Perhaps the most puzzling of Jacob's flashbacks was Sawyer's. He offered comfort to Sawyer... and he gave him the pen with which to write his note. The note that served as a constant reminder of his thirst for vengeance. It was Sawyer's uncle, not Jacob, who warned him not to spend his life obsessing over the past - but maybe Jacob facilitated that conversation. Sawyer would have finished the letter later, anyway; giving him the pen drew his uncle's attention to what he was doing and prompted a conversation that would have great resonance years later. Realizing that Sawyer could have undone his parents' death, or at least tried, I found myself surprised he didn't attempt it. But Sawyer didn't want to reboot. If he'd succeeded, what a different life he would have led! And he almost certainly wouldn't have been on that plane.

Ever since Ilana abducted Frank, I've been mighty suspicious of her. She was pretty scary in Sayid's flashback too. I pretty much figured she was one of the bad guys and was building an army against our friends. And Frank's point about the good guys not generally identifying themselves as such seemed a fair one. But once I saw that Jacob had specifically enlisted her help, I trusted her. One might say this was the most illuminating flashback - aside from the opening scene, of course. (Oh, and I think I owe Caesar an apology. I liked him at first, then he went rummaging for guns and I became suspicious. But it's looking like he really did die from that gunshot wound, and he really was just trying to help. Poor guy.) Questions: What happened to Ilana that she was all wrapped up in bandages? How did she know about Peter Avelino? By the way, he is listed in the IMDb credits, so are we supposed to figure that he was the one driving the car that ran over Nadia? That would be odd since it was someone Ben told Sayid to kill, but not the one he claimed was responsible for her death. I've been kinda figuring Ben had no idea who killed Nadia. But it can't be just coincidence that one of the guys on his hit list actually did kill her. Anyway, perhaps the most compelling question is, How do Ilana and Jacob know each other? And if she's so much in Jacob's inner circle, why don't she and Richard know one another? We don't know the exact timing of this flashback, but it must have been fairly recent. Jacob knew trouble was coming. I wonder if that means he wanted Sayid back on the Island; it would seem that perhaps she apprehended him on Jacob's command. The Sayid flashback was the most depressing; Jacob saved his life, but he had to watch his wife get mowed down. Who would want to kill Nadia, and why? And was Jacob really doing Sayid a favor when he's been completely miserable ever since, save a brief stint in Build Our World? I found myself wishing he'd stopped Nadia instead, but if the driver really was after Nadia, I don't suppose that would have done any good. But how sad... And I found myself thinking of Forrest Gump and Bubba's last words as she begged Sayid to take her home.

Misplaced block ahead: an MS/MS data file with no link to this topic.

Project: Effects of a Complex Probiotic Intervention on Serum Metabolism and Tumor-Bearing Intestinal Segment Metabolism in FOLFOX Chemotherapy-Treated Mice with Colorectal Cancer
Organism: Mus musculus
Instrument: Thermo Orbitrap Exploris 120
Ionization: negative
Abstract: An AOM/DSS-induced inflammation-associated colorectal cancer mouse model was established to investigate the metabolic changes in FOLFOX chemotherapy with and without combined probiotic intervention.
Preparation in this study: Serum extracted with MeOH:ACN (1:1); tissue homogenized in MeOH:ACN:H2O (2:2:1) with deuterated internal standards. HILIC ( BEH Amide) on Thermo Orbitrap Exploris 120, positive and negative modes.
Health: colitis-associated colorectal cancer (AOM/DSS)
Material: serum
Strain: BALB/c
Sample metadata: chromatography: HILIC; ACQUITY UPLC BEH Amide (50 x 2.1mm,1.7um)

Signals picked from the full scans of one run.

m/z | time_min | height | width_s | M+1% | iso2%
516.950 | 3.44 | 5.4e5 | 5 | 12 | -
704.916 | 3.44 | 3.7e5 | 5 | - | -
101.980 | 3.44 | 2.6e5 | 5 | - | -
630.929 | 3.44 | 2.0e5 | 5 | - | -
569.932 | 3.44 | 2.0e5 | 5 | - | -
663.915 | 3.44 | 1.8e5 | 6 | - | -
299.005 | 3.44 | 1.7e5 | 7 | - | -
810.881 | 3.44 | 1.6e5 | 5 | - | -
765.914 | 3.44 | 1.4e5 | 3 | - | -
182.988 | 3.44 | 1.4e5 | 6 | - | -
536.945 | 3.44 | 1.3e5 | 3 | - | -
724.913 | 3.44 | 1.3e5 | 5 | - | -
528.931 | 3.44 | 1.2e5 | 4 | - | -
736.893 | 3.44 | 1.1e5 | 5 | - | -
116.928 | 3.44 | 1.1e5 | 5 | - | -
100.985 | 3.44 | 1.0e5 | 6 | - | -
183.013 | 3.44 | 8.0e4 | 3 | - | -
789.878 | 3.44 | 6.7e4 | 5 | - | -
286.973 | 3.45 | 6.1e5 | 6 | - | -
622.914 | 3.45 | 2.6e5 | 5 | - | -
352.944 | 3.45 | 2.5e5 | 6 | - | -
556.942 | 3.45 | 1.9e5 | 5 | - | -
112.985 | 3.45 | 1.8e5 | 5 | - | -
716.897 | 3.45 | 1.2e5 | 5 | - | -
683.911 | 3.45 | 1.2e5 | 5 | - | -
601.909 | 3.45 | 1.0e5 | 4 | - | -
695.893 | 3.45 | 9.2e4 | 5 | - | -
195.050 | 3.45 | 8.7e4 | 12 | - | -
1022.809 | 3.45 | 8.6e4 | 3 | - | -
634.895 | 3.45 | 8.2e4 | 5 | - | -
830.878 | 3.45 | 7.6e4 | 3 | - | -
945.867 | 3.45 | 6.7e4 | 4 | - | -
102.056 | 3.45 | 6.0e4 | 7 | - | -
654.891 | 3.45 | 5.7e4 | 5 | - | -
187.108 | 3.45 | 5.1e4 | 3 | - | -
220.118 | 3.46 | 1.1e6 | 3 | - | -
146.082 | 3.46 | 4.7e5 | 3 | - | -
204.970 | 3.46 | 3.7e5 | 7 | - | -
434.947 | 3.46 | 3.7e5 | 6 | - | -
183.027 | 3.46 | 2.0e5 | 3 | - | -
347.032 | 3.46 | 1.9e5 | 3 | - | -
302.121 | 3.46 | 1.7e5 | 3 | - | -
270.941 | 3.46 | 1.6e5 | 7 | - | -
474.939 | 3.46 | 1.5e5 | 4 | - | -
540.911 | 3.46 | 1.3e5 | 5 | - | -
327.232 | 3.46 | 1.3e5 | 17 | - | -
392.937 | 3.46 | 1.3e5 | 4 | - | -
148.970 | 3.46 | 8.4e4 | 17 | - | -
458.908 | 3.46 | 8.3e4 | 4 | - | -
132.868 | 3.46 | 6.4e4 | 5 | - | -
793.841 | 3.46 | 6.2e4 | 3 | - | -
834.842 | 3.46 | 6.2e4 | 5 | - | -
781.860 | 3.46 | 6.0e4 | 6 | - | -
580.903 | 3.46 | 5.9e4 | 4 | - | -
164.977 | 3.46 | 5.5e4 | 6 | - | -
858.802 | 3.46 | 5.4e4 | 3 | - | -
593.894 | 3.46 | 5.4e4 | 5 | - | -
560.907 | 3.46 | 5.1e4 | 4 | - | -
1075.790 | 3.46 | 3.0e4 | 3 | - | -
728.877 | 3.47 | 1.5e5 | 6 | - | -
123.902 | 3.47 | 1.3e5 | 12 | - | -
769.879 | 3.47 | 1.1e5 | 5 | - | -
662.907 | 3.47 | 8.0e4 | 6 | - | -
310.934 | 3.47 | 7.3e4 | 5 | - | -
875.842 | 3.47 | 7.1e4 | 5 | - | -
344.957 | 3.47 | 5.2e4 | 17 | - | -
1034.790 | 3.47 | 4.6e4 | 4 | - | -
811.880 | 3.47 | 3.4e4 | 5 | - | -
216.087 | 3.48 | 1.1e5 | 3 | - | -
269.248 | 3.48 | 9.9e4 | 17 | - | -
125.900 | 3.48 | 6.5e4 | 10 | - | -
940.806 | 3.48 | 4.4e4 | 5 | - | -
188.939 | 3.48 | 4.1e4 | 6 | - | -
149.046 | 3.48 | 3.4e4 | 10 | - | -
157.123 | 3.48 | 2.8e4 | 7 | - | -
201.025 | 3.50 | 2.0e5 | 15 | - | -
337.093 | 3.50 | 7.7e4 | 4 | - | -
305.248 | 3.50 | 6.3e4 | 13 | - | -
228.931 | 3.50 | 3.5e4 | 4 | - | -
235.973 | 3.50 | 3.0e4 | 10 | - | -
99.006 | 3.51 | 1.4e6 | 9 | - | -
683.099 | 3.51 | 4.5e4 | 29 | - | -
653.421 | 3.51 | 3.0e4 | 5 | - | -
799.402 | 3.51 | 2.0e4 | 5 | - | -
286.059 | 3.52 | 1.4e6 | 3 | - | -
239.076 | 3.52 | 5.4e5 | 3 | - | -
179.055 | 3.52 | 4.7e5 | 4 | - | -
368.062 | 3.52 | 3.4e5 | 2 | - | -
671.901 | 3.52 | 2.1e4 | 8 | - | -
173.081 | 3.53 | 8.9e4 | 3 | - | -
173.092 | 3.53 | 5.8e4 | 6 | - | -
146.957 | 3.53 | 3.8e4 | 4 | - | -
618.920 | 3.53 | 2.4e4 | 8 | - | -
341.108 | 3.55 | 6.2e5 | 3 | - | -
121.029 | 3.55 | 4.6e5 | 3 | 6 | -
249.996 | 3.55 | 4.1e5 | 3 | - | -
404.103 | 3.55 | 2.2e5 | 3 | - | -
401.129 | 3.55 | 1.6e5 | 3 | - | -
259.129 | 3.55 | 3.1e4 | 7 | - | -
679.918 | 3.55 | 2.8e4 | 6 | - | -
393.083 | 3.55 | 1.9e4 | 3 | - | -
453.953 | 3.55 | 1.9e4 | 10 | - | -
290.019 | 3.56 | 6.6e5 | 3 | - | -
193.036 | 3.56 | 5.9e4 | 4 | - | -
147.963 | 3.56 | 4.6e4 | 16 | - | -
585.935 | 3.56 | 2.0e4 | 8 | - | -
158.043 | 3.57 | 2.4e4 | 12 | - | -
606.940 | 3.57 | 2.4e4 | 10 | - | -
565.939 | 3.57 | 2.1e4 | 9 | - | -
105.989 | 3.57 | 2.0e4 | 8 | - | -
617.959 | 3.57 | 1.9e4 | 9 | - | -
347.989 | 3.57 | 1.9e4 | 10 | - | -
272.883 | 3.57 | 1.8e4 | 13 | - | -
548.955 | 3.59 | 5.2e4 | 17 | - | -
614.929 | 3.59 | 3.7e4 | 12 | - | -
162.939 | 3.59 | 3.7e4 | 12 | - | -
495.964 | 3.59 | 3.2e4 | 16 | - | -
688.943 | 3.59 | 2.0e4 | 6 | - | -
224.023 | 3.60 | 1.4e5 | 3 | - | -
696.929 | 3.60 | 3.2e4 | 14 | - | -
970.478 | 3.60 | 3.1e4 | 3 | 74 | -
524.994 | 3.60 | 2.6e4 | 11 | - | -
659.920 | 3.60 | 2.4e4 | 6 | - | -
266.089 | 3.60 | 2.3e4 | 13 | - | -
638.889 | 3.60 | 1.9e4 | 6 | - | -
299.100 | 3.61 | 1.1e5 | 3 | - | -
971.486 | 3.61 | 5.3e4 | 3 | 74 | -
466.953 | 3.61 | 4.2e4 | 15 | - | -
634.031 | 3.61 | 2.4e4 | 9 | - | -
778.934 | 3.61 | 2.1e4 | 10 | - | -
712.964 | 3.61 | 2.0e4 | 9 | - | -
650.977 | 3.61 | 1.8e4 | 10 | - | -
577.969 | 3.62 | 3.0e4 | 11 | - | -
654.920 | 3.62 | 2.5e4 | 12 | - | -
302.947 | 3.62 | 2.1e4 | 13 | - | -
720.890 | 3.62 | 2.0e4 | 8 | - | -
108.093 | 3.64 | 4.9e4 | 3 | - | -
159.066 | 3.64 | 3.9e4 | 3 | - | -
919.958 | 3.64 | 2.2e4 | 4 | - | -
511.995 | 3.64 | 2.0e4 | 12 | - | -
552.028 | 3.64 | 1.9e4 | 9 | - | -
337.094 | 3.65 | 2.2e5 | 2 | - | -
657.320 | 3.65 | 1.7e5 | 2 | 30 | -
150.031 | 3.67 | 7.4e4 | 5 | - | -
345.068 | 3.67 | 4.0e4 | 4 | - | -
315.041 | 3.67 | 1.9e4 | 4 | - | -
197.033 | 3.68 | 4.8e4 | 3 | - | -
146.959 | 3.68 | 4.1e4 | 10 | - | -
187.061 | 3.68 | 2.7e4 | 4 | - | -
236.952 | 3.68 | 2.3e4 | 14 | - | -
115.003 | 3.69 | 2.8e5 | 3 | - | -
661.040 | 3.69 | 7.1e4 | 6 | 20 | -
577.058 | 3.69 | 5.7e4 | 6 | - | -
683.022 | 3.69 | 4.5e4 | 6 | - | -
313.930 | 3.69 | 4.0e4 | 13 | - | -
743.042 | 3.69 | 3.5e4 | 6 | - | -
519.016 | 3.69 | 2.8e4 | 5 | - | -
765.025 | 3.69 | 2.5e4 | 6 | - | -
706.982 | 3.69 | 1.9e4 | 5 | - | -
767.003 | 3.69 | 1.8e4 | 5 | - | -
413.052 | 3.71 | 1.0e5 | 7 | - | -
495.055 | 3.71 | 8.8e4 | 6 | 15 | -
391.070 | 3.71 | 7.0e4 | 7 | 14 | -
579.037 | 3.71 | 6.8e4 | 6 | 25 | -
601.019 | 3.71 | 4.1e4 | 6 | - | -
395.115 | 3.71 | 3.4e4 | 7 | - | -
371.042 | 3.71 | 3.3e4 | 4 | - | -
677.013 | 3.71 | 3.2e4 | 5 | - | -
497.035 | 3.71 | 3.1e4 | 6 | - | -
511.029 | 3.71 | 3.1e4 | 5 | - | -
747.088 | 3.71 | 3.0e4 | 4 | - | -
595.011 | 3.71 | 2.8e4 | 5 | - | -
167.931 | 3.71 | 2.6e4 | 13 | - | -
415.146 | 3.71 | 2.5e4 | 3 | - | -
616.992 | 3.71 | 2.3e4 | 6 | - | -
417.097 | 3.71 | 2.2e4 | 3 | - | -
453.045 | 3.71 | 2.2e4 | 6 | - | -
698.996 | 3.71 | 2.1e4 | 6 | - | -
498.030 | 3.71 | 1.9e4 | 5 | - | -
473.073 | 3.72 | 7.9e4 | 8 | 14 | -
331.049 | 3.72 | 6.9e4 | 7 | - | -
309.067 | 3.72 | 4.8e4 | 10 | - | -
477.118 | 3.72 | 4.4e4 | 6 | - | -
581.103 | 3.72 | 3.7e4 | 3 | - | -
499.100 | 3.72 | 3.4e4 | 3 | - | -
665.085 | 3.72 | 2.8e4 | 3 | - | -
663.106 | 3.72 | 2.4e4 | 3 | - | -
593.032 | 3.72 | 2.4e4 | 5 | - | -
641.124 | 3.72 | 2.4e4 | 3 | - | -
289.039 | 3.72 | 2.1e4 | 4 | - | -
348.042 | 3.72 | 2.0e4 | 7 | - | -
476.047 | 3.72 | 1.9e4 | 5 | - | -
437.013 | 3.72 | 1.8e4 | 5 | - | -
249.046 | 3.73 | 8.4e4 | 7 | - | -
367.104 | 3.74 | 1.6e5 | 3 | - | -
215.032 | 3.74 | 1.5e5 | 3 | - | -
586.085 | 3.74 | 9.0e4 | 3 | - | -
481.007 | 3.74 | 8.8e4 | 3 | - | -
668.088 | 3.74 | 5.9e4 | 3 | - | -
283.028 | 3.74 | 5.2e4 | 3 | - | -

After the wedding tip-off, I did a lot of contemplating as to whose wedding we might see in this episode. I considered Sun and Jin, but I didn't find it likely, since we've already seen the events immediately surrounding their wedding. Still, the scene didn't feel stale. I loved the vows, and Jin's seemed especially appropriate given what would befall them later. And I loved Jacob's gentle and astute blessing, and Jin's being so impressed with his command of Korean. Jacob, it appears, it a polyglot extraordinaire. Of course, he's apparently had centuries (millennia?) to pursue the study of languages. This was the most romantic flashback. The shortest was John's; Jacob barely said anything at all. But there were a couple of very interesting things about it. First, John looked dead; I don't know if Jacob resurrected him or if he merely brought him out of unconsciousness, but either way, it seems likely that John wouldn't have survived without Jacob's intervention. Was Jacob also responsible for the healing of his legs once 815 crashed? In healing / resurrecting John, did Jacob know he was paving the way for Esau's re-emergence? Was he setting the ultimate showdown into motion? A glance at the cover of the Flannery O'Connor book he was reading tells me yes. A dove being pierced by an arrow... That's pretty powerful imagery there. I think Jacob expected to be killed.